You didn't expect him to leave on the eve of an election year, did you?
Curt Schilling will be back with the Red Sox in 2008. He should be able to get down to Fort Myers right after the Iowa caucuses.
While I suck on a lemon, I've got to admit I'm happy about this development. Let's face it: Love him or hate him, things are a lot more interesting and fun with the Big Blowhard around. Without Schill, we'd miss the blog, the nonstop promotion of his new company, the hard-hitting interviews/infomercials on WEEI, the butting into everyone else's business, the retraction of statements made about other people, and the eight or nine wins he's brought to the table in two of the last three seasons.
Seriously, this is a good thing for the Red Sox, and for Schilling. It's the rarest of rare: a contract signing that makes sense for both parties even though it might not necessarily involve the most money for the ballplayer.
According to 38Pitches.com (it should be on your "favorites" list, if it's not already), Schilling came to terms with the Red Sox late Monday night and passed an MRI yesterday.
Schilling informed us that he will pitch in 2008 for a base salary of $8 million with another $2 million to be made if he doesn't show up looking like Vince Wilfork, and an additional $3 million possible if he meets all his innings incentives - which would mean less time on the disabled list than he's spent in two of the last three years.
In the ultimate full disclosure, he even told us he gets $1 million for a single Cy Young vote (an outrageous clause that should put a stop to all Baseball Writers Association of America members voting on postseason awards). Schilling turns 41 next week.
Count the Red Sox among those stunned by this development. They tendered an offer they believed Schilling would reject. The Big Lug, you might remember, last spring stunned them when he went on the radio and announced he'd like a contract extension for 2008. He said he'd pitch one more year for the same money he was making in 2007 ($13 million). Taking a look at his age, injury history, and obvious lack of offseason conditioning, the Sox said "no thanks" and took the weight-and-see approach.
Schilling did about what they expected. He won nine games, lost his fastball, and spent a huge chunk of the season on the shelf with a shoulder injury. Then he went into Greg Maddux overdrive in October, winning three games in four postseason starts, cementing his reputation as a New England sports god and one of the great postseason pitchers of all time.
In the afterglow of the World Series, while Schill was writing goodbye notes to his teammates and friends (mine must have gotten lost in the mail), the Sox sent him a lowball offer.
They knew he'd get more than $8 million guaranteed on the open market. They figured he'd do the typical athlete-ego thing and go to the team that offered him the most guaranteed dough.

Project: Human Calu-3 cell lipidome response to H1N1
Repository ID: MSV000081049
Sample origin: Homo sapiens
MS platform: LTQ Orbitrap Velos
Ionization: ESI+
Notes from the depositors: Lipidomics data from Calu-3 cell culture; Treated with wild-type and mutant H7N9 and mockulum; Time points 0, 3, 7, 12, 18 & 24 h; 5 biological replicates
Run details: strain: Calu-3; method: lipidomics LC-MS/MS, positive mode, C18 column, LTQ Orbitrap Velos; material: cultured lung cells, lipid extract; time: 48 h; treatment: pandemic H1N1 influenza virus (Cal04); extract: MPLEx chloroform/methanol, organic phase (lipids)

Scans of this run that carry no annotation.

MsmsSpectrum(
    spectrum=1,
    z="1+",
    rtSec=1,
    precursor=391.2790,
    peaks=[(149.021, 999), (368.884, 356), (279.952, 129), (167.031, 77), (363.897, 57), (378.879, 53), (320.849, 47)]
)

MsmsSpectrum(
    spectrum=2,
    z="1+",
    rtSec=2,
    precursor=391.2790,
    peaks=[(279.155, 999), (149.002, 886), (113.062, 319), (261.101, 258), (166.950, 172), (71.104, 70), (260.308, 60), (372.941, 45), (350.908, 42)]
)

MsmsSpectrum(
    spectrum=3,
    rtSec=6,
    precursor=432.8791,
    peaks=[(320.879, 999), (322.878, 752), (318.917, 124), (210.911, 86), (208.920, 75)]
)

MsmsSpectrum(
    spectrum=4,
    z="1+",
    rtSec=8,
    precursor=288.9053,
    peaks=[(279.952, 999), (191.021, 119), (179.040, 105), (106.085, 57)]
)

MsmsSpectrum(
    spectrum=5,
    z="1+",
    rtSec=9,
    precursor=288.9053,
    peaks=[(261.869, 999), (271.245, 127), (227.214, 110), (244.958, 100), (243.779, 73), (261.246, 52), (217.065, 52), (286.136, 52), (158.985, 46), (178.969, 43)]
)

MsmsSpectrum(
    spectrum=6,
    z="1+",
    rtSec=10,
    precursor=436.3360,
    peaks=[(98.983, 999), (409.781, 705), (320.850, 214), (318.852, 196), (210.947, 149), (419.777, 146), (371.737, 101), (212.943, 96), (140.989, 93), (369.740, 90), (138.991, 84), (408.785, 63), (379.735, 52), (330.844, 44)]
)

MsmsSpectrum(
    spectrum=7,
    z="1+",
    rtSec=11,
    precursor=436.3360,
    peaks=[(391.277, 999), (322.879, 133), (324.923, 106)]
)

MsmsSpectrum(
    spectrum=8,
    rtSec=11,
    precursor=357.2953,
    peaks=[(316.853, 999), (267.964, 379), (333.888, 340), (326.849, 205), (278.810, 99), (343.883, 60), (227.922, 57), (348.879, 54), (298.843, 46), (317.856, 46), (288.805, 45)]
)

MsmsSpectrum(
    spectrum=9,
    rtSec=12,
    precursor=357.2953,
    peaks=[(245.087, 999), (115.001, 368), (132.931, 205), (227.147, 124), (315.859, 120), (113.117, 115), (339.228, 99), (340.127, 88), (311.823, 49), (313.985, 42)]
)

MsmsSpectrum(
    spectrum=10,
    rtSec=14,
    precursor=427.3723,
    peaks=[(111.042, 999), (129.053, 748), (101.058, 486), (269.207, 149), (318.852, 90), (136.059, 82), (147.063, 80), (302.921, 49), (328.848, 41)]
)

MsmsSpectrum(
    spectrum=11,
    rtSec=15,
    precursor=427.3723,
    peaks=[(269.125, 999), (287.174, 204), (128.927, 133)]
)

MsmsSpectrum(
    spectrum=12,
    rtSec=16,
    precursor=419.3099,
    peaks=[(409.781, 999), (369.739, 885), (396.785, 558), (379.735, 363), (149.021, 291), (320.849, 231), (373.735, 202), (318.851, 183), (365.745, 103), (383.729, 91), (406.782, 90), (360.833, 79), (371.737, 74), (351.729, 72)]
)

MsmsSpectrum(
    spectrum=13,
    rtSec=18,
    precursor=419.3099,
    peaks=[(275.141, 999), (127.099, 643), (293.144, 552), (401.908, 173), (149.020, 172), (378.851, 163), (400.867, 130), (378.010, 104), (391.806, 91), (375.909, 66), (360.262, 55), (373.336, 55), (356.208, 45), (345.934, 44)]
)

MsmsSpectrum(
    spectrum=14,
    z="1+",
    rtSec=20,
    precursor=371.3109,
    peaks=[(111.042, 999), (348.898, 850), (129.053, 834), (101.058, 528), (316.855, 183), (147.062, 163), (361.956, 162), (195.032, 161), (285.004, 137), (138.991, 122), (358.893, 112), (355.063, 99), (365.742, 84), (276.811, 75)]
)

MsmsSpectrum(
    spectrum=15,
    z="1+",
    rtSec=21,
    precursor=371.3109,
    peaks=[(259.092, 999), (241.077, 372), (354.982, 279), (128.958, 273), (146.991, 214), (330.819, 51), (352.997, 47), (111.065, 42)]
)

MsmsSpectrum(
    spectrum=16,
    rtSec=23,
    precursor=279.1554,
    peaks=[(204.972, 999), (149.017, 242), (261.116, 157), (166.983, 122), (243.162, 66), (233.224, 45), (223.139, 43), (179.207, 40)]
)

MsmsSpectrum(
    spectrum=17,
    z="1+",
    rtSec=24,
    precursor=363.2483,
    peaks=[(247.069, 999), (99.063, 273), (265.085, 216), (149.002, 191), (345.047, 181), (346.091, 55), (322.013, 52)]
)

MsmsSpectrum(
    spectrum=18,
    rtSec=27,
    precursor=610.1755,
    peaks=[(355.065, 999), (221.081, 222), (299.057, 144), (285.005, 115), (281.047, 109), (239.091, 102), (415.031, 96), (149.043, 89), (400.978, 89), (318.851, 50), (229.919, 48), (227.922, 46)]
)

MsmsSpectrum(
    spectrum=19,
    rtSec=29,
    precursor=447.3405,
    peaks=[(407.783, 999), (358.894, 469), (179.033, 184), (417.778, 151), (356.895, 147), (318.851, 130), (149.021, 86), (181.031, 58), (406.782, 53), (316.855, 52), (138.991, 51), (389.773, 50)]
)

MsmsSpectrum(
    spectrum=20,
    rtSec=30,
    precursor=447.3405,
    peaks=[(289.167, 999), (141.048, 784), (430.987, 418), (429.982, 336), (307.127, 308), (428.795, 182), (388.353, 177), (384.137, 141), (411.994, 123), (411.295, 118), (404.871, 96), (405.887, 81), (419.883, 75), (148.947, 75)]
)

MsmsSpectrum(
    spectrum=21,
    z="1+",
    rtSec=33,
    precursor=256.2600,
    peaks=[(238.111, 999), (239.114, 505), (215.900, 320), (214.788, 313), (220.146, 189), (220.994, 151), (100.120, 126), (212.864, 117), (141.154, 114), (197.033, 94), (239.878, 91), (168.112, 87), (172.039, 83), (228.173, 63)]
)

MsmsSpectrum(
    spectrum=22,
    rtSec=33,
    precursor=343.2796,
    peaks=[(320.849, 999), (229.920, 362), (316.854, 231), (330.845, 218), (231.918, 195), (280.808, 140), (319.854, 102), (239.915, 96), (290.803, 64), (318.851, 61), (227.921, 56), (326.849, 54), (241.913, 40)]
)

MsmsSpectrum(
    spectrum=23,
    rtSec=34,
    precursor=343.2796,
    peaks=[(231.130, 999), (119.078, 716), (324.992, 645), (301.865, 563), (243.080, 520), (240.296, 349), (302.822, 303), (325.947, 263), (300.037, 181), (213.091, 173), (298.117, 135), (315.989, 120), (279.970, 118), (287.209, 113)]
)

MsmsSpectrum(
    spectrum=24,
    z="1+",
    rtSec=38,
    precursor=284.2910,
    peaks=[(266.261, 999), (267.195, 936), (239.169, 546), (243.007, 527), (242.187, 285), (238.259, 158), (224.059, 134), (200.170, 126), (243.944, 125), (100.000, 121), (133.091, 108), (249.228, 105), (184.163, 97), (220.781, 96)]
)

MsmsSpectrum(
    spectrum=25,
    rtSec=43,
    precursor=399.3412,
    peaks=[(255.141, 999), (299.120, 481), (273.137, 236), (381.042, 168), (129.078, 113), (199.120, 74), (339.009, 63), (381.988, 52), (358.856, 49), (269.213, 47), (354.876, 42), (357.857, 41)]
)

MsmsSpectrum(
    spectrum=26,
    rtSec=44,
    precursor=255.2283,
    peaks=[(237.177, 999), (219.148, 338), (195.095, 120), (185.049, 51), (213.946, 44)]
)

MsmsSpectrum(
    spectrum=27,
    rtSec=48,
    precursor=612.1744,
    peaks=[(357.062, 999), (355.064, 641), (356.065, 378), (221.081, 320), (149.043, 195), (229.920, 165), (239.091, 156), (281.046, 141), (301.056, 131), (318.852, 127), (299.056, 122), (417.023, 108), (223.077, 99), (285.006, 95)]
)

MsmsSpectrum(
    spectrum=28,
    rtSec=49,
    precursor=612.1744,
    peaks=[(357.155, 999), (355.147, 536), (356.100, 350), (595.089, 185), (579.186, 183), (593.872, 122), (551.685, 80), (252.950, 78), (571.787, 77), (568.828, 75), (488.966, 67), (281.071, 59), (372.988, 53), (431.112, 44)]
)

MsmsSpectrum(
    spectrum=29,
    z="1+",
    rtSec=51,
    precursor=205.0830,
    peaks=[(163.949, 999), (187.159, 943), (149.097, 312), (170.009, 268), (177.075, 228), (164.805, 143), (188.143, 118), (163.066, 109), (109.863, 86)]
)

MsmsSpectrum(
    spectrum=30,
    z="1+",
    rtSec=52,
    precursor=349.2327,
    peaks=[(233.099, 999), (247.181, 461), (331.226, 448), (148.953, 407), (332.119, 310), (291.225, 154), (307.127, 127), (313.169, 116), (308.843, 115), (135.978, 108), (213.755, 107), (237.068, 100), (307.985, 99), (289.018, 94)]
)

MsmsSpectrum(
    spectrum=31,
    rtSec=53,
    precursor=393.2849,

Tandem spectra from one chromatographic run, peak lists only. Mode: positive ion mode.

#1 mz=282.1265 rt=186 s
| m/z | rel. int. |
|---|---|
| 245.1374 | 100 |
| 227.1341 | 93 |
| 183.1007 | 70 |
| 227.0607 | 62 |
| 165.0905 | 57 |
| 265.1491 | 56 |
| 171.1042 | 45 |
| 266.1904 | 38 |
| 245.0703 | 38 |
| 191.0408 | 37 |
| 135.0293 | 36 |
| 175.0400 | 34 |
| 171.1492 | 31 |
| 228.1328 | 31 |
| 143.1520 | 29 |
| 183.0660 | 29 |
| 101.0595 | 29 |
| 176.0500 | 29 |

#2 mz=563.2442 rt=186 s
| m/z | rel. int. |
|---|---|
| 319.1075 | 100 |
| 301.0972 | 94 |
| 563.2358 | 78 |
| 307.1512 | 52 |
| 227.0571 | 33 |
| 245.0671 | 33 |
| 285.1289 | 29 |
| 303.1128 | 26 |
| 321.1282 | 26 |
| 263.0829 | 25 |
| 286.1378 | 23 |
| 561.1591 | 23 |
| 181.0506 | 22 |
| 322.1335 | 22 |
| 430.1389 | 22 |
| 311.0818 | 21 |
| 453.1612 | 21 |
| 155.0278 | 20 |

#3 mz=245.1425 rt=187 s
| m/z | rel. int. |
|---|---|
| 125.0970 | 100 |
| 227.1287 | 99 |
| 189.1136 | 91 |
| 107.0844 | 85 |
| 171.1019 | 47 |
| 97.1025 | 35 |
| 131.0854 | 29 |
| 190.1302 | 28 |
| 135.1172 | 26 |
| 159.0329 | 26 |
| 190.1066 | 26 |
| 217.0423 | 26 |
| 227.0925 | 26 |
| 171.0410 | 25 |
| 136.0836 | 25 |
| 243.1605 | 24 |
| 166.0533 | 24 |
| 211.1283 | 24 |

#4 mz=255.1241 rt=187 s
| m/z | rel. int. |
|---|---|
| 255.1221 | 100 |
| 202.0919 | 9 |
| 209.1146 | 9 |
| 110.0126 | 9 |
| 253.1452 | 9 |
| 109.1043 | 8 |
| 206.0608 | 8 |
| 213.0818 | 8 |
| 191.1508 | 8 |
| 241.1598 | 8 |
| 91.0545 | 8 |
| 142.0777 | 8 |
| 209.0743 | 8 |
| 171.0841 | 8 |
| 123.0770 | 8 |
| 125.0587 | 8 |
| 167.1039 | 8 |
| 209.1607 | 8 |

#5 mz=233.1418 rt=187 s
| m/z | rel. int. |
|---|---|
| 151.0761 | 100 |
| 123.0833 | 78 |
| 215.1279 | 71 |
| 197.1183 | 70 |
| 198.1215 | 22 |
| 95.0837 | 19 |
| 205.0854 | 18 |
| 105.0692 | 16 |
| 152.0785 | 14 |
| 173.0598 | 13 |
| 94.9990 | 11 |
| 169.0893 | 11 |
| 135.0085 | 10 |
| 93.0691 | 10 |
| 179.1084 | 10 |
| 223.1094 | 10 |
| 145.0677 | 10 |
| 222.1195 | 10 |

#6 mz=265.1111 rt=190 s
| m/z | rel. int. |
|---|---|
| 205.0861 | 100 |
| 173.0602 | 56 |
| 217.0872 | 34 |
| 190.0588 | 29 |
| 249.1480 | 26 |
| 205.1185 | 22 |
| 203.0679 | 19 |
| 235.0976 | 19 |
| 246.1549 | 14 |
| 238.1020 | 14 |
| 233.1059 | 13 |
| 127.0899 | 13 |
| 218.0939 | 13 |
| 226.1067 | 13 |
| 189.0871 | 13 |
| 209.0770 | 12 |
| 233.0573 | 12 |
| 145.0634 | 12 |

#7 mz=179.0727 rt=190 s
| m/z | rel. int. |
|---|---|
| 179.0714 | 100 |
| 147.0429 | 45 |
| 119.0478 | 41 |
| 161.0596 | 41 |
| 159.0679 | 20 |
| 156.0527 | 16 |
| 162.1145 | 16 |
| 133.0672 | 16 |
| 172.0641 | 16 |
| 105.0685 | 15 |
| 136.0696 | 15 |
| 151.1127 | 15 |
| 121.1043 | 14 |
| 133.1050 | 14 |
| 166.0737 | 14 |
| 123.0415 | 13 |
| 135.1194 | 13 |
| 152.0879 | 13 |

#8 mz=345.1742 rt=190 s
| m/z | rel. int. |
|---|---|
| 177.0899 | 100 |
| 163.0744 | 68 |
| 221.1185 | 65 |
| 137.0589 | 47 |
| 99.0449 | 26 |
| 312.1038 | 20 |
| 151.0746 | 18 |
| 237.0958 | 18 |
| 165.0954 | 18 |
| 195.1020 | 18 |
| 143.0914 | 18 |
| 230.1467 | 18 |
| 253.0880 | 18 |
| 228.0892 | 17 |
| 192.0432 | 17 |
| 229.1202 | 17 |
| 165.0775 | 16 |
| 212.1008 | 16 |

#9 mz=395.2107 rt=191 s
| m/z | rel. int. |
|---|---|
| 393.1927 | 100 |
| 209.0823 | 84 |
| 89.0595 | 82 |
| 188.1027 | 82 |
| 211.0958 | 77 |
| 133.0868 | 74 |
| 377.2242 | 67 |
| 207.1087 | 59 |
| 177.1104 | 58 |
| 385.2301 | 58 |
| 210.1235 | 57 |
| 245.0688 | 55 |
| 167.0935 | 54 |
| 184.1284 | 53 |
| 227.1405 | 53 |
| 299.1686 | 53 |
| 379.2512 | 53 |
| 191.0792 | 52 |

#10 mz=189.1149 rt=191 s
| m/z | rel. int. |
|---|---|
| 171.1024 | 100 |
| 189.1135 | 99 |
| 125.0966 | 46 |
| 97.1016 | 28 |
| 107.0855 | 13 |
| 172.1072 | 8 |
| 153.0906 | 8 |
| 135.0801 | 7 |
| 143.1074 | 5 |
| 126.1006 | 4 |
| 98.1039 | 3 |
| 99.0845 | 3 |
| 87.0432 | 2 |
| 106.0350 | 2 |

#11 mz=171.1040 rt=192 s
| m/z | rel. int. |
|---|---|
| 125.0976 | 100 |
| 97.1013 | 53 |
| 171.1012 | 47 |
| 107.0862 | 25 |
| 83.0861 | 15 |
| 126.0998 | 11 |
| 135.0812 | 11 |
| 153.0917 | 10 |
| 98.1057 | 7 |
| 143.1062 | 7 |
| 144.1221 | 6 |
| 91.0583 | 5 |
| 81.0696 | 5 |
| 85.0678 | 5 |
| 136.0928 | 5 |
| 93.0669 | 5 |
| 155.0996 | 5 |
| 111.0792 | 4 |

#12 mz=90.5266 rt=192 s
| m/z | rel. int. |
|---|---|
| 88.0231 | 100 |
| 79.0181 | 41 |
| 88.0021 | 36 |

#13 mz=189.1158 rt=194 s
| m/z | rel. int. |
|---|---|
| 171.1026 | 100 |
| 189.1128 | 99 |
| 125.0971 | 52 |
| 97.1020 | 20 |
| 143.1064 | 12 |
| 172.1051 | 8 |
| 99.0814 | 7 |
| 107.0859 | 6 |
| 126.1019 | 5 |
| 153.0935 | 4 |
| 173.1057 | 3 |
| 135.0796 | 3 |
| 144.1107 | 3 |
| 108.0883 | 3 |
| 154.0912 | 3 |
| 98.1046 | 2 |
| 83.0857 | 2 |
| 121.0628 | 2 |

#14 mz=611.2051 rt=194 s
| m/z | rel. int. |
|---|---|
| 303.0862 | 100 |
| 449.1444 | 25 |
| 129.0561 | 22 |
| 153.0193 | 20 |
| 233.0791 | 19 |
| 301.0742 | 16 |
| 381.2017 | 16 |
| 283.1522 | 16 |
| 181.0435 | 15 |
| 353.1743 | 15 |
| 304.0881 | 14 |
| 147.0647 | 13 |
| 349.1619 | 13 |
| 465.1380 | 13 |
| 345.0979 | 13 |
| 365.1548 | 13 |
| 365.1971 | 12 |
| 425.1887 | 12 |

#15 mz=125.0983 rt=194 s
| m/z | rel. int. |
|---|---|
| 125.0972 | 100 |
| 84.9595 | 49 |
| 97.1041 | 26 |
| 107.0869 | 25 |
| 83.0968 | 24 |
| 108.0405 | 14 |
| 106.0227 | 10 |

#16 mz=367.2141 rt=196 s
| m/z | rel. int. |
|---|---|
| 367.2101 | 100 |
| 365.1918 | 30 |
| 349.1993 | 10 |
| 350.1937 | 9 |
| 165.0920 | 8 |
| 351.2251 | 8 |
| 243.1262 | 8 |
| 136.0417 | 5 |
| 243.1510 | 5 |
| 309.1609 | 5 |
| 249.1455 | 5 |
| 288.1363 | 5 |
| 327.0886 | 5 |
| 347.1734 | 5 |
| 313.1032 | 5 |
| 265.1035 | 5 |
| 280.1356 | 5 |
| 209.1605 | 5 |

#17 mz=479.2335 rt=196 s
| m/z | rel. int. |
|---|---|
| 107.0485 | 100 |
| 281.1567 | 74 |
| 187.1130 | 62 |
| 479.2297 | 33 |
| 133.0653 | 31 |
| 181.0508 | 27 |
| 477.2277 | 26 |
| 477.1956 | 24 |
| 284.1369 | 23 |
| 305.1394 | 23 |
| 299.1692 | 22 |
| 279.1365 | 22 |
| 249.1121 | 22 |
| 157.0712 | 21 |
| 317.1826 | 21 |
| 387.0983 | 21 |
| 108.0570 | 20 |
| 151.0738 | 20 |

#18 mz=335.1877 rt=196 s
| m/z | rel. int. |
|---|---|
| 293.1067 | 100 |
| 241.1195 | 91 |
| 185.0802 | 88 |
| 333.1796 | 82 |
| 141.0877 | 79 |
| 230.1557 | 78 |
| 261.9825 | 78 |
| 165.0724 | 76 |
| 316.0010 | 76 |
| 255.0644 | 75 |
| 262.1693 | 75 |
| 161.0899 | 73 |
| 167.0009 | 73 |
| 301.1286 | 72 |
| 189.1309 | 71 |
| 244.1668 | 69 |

And if Schilling had a bloodsucking agent like Scott Boras, that's exactly what would have happened.
But Schill, God bless him, doesn't have an agent.
In addition to being a 216-game winner, a latter-day Bob Gibson of October, a tireless fund-raiser, a father of four, a blogger extraordinaire, an online fantasy role-playing gamer, a GOP warrior, a part-time pitching coach, and a badge-carrying member of the Medfield auxiliary police department (how did Al Gore beat him out for the Nobel?), Schill is his own agent. And this means Schill acted in the best interest of himself and his family. And he knows they belong here and nowhere else, not while he is still pitching in the big leagues.
So the Red Sox get a savvy veteran who remade himself at the end of 2007 and got hitters out on sheer smarts and location. They get a guy who can be a No. 4 or No. 5 starter, a guy who could win 10-15 games. And they got him on their terms.
They played hardball and they won. They are only on the hook for $8 million, which is the going rate for veteran eight- to 10-game winners. They only pay more if Schill delivers the goods.
And if they get to the postseason again, Schill is probably good for a World Series no-hitter.
As for Schilling, it's great for him. This is where he and his wife are universally worshiped. This is where they can be stars off the field, community pillars, everyday people in Names and the Inside Track. This is where they can do the most good for the Shade Foundation and ALS research. This is where they will forever be loved and honored by the people who live in their neighborhood. Sorry, but that simply can't be replicated if you play out your final innings in the aquarium in St. Petersburg.
Devil Ray Nation? Too small for Schill's Big Love.
Let's give him credit for recognizing this. Schilling's smarts got the better of his ego. Too many professional athletes equate guaranteed money with respect. Despite financial independence, they leave happy situations because another team offers a few more bucks. It's stupid. And Schilling is anything but stupid. He has done the best thing for himself and his family, even if it meant a little less dough.
It's your basic win-win-win situation.
The Sox win. Schilling wins. And those of us who get to write and talk about it . . . we win, too.
Dan Shaughnessy is a Globe columnist. He can be reached at firstname.lastname@example.org.